It was also around this time that I realized that if I was going to make any progress, or continue to, I could no longer use working as an excuse to not hit the gym that day. And so I started going to the gym after work, especially on days that were relatively easy days. I have to believe that this was a big part of my success this year. If I had just played the “I’m too tired after working 12 hours and just want to go home and crash” card I would have only made it to the gym a couple times each week.
May (15 days, but I was sick for a week), June (25 days), July (at least 15 days), and August (a lot, I stopped keeping track), more of the same. I just kept pushing through doing my mix of cardio and lifting. I feel like a broken record sometimes, but that is what determination is I suppose.
Starting in September work became crazy (and it stayed that way until the end of the year). However I was on roll, the pounds were disintegrating at a steady pace and I wasn’t going to let anything stop me. I started going to the gym before work if I had to. I managed to make it to the gym about 20 days out of the month, and I worked just about 25 of them. At the end of September the local 24Hour Fitness closed for remodeling (it was WAY overdue) and after a bit of weighing out my options, I made the choice to join a new gym. With the new environment, new classes to check out, and new eye candy as motivation I managed to hit the gym quite frequently (October = 20 days, November = 25 days, and December = 19 days) all the way through until the end of the year (and have stayed on track since the start of the new one). So basically, I spent a lot of time at the gym or being active in 2010.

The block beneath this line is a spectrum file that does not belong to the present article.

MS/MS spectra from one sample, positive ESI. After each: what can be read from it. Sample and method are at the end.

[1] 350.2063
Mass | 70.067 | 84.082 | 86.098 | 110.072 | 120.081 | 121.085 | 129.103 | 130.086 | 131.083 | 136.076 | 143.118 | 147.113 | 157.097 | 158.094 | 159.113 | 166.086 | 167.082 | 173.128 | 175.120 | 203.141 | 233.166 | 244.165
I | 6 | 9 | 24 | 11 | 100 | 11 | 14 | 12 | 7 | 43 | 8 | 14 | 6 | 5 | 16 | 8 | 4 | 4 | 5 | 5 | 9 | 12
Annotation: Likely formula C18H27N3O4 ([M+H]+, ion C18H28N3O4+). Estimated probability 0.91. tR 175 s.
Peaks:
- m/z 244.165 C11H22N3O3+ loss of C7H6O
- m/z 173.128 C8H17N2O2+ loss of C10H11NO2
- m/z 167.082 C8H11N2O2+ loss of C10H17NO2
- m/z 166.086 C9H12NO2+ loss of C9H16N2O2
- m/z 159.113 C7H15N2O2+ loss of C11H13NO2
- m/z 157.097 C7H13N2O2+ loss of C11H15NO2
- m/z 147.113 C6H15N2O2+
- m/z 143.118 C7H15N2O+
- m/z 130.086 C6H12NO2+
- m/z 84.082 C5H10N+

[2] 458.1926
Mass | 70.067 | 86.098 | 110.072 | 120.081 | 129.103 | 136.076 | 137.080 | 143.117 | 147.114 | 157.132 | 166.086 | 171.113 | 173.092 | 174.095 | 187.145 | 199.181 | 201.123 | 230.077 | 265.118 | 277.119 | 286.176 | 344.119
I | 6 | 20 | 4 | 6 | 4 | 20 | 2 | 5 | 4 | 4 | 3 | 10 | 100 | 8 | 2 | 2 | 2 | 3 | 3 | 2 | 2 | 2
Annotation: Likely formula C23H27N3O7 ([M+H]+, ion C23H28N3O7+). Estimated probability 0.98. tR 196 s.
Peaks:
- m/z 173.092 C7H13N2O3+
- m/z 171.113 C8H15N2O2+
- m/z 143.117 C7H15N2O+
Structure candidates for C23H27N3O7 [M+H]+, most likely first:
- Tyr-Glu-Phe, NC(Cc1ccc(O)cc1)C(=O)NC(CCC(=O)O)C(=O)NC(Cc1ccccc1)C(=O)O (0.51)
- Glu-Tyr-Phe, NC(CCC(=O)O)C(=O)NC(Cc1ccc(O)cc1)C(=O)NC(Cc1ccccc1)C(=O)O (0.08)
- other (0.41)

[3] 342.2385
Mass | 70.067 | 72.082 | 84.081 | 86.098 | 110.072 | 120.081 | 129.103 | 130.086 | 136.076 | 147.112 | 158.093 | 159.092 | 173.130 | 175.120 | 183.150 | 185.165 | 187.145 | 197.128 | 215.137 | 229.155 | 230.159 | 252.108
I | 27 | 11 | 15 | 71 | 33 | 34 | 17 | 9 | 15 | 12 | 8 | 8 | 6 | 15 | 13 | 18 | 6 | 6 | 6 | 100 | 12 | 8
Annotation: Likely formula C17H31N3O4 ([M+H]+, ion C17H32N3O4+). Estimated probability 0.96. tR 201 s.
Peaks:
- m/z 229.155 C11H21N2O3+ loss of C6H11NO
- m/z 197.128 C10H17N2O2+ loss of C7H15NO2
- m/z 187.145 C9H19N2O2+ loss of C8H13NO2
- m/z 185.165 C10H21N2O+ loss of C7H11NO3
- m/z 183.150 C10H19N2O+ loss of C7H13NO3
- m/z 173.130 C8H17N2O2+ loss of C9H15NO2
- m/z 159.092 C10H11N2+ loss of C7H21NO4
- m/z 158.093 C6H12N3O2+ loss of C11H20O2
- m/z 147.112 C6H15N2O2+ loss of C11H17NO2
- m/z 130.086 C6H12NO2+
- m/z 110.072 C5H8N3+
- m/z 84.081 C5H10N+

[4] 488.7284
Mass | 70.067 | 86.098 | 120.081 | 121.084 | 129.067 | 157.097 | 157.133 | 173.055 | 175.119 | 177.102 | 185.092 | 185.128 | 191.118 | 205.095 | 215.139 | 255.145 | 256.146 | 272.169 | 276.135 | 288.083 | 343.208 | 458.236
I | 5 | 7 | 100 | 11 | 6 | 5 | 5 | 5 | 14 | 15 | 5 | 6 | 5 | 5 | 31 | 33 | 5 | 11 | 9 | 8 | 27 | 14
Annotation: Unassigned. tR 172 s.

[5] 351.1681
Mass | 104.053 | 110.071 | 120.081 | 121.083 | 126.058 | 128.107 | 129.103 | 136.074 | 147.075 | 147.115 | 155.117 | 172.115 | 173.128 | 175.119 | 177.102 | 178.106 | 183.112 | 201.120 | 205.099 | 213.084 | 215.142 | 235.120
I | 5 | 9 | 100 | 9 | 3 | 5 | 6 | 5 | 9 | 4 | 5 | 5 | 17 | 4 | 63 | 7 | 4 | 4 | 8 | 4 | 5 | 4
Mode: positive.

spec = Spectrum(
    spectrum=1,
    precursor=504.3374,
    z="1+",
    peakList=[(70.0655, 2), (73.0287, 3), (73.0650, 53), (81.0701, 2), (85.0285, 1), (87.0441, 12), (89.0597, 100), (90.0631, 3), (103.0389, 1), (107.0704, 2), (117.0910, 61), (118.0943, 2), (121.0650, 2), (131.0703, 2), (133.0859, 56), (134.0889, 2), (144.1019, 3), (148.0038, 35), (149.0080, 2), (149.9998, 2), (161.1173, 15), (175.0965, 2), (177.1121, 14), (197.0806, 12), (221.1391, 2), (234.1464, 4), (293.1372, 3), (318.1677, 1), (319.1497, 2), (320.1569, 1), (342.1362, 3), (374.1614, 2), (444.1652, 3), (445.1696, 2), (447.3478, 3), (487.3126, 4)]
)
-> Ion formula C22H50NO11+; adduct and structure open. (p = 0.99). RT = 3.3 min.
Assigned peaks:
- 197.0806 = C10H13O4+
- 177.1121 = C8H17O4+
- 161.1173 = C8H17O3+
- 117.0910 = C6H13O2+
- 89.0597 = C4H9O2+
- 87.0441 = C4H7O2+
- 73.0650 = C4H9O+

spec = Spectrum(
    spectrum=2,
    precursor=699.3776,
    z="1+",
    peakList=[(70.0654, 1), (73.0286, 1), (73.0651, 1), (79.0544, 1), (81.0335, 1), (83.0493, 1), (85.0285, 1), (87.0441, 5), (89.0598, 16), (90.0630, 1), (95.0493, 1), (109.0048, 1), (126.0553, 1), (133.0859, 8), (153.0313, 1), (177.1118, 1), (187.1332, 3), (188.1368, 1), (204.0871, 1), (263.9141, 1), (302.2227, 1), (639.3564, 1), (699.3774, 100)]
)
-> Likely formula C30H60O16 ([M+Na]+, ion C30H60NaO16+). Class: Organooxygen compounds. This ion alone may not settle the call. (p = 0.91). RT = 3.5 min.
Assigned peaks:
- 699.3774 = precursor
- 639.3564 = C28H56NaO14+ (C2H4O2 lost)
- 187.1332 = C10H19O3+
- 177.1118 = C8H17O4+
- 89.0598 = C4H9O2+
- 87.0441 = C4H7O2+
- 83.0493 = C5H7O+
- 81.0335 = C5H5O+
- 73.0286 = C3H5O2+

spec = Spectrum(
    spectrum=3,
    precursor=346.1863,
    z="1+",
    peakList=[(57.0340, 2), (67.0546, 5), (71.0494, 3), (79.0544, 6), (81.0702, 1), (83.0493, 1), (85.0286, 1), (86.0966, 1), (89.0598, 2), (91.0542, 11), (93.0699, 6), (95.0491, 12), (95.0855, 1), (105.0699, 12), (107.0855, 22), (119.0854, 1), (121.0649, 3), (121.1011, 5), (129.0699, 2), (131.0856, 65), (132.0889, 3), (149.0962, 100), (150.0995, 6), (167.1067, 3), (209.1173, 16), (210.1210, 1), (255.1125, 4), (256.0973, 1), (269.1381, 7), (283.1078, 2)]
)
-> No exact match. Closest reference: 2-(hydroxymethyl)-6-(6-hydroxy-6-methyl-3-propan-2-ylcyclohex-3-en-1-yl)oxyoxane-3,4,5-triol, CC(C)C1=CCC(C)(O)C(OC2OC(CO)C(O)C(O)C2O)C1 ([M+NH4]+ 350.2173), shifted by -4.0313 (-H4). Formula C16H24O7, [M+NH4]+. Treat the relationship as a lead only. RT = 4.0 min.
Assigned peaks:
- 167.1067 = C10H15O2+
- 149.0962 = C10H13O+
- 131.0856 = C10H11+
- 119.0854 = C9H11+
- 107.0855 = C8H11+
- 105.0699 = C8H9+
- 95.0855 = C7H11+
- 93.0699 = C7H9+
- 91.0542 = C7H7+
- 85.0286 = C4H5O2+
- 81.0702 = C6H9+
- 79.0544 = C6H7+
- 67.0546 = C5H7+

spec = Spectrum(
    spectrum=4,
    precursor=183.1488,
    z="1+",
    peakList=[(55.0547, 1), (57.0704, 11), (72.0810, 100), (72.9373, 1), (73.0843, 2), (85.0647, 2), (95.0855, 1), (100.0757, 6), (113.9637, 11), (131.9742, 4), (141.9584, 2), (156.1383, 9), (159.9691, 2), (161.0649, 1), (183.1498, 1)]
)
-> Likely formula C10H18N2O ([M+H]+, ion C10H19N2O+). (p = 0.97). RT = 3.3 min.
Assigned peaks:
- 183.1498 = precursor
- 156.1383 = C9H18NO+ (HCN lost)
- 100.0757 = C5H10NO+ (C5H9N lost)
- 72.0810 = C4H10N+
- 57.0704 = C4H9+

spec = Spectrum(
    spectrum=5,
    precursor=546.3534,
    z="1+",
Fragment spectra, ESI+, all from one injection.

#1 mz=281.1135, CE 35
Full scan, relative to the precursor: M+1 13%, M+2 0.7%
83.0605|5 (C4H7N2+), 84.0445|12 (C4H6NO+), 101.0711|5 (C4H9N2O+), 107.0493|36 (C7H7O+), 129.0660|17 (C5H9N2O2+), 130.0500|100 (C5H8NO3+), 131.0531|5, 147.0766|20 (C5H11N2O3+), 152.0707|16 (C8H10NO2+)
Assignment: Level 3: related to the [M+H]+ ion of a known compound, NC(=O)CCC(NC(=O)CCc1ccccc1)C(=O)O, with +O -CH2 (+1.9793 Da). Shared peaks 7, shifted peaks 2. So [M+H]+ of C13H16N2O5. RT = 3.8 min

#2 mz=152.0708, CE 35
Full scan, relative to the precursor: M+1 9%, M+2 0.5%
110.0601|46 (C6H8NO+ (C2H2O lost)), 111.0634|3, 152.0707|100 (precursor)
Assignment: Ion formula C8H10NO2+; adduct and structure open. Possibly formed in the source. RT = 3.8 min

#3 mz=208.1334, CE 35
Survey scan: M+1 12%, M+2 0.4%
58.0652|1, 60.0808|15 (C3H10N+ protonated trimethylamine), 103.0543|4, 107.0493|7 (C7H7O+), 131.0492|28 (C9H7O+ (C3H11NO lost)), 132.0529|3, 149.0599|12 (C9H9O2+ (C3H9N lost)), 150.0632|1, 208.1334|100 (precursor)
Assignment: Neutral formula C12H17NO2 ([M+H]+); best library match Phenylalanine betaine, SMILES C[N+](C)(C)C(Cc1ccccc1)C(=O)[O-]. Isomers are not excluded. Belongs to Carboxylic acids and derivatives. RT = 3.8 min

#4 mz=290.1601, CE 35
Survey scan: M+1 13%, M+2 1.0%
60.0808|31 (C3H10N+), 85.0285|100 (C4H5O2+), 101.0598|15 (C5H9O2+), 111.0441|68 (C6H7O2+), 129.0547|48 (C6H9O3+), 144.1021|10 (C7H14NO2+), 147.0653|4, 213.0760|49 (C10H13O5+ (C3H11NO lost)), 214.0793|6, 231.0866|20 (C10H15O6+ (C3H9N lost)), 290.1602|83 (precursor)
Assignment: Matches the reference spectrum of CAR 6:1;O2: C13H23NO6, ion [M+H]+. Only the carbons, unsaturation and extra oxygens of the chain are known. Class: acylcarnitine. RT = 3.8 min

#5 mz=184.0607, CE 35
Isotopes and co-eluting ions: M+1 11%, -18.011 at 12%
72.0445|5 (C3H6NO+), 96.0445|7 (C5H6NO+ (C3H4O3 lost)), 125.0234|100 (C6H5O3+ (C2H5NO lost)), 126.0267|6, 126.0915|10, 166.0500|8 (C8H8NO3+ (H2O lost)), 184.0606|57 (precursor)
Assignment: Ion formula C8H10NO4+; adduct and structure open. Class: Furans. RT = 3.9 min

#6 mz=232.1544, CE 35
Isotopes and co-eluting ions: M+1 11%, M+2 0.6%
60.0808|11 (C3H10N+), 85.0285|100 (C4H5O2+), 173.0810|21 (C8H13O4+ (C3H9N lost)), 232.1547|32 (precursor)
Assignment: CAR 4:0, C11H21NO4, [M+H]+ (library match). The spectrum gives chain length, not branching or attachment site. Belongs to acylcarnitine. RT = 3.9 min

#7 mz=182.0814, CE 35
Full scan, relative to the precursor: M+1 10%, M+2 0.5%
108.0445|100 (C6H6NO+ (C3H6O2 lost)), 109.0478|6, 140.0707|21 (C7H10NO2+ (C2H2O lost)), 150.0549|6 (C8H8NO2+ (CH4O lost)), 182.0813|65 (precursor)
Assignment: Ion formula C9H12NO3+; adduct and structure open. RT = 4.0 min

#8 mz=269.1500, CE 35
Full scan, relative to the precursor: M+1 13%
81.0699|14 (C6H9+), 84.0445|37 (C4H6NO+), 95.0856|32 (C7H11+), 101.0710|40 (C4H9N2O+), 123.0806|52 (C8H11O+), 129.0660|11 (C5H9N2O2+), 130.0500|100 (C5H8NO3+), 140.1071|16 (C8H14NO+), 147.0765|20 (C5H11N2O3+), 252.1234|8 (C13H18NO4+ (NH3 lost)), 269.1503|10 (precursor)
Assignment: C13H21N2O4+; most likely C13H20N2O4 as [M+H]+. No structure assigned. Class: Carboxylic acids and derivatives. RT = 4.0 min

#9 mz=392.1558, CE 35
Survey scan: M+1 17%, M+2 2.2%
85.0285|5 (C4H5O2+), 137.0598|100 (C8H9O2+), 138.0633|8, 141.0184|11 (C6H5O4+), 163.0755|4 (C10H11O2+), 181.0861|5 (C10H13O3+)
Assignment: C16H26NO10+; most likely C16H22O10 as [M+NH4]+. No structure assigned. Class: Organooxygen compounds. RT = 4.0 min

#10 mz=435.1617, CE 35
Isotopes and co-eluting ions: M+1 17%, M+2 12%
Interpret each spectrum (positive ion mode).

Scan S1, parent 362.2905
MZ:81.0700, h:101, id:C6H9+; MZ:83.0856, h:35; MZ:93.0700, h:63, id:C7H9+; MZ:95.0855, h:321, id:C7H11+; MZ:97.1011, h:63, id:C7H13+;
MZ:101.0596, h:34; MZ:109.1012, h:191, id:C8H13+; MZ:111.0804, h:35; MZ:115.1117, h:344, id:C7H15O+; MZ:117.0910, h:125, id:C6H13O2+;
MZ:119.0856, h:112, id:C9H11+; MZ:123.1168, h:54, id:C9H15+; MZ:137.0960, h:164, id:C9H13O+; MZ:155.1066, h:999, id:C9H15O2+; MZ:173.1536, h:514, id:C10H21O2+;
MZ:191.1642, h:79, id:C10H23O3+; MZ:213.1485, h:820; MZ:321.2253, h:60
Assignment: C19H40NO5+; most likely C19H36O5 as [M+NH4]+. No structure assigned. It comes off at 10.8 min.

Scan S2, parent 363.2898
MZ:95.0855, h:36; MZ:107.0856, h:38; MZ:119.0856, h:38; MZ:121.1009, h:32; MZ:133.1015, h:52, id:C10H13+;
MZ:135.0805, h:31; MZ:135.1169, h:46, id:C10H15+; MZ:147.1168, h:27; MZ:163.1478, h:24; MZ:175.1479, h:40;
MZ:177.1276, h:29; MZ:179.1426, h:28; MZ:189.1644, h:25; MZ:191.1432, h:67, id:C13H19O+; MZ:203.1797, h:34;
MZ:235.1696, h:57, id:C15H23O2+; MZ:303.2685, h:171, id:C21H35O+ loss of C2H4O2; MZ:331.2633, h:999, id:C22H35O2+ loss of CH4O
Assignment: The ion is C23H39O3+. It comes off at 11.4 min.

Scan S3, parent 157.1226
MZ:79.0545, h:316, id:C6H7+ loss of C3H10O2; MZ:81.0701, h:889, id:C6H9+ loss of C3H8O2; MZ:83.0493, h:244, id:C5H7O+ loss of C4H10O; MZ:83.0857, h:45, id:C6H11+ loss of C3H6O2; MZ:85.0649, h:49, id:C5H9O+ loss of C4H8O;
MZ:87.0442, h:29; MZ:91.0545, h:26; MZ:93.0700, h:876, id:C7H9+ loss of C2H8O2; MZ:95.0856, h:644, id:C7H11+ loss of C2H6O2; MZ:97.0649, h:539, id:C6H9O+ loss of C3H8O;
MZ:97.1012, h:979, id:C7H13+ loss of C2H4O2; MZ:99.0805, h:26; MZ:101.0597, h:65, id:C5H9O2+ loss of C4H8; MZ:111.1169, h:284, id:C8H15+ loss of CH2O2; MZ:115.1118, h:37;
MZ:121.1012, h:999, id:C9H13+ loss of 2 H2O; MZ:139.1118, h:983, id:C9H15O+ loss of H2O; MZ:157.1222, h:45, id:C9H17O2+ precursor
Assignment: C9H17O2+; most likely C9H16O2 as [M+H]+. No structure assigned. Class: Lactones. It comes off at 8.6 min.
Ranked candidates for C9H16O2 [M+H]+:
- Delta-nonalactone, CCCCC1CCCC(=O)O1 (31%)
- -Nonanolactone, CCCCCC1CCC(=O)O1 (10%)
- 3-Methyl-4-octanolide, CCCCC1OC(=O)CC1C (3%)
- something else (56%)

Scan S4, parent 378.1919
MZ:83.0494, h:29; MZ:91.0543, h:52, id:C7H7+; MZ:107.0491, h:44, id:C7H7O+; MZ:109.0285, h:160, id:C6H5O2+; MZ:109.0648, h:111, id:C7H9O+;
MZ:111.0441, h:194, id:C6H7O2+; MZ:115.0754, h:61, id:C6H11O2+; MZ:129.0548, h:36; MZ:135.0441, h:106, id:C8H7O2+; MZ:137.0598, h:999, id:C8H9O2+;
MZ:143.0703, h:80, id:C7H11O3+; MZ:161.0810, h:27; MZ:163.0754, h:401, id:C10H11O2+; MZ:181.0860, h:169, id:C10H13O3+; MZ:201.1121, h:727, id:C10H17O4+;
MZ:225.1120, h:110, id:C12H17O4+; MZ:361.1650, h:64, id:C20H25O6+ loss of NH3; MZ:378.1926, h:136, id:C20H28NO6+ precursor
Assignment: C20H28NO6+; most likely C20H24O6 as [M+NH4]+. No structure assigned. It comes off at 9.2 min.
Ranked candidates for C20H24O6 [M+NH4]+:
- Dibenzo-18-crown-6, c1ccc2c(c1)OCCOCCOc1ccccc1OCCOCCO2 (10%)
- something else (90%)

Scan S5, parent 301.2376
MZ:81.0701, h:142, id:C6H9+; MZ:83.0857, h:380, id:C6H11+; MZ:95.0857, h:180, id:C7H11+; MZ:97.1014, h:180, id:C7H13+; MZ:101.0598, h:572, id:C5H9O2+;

Along with joining the new gym I also started doing something I never thought I would do. I have never enjoyed running, in fact some people might characterize me as “anti-running.” I was the kid that took forever to “run” the mile in school because I would end up walking most of it. And to be honest I never understood how someone could enjoy the act of running; the bullshit about a “runner’s high” was something I never bought into. I can swim forever, and have actually experienced that after about 30 or 40 laps I feel like I can keep going ad nauseum (I currently do 120 laps = 3000 meters = 1.85 miles on days that I swim). However, with a little convincing I decided to train for a 5K.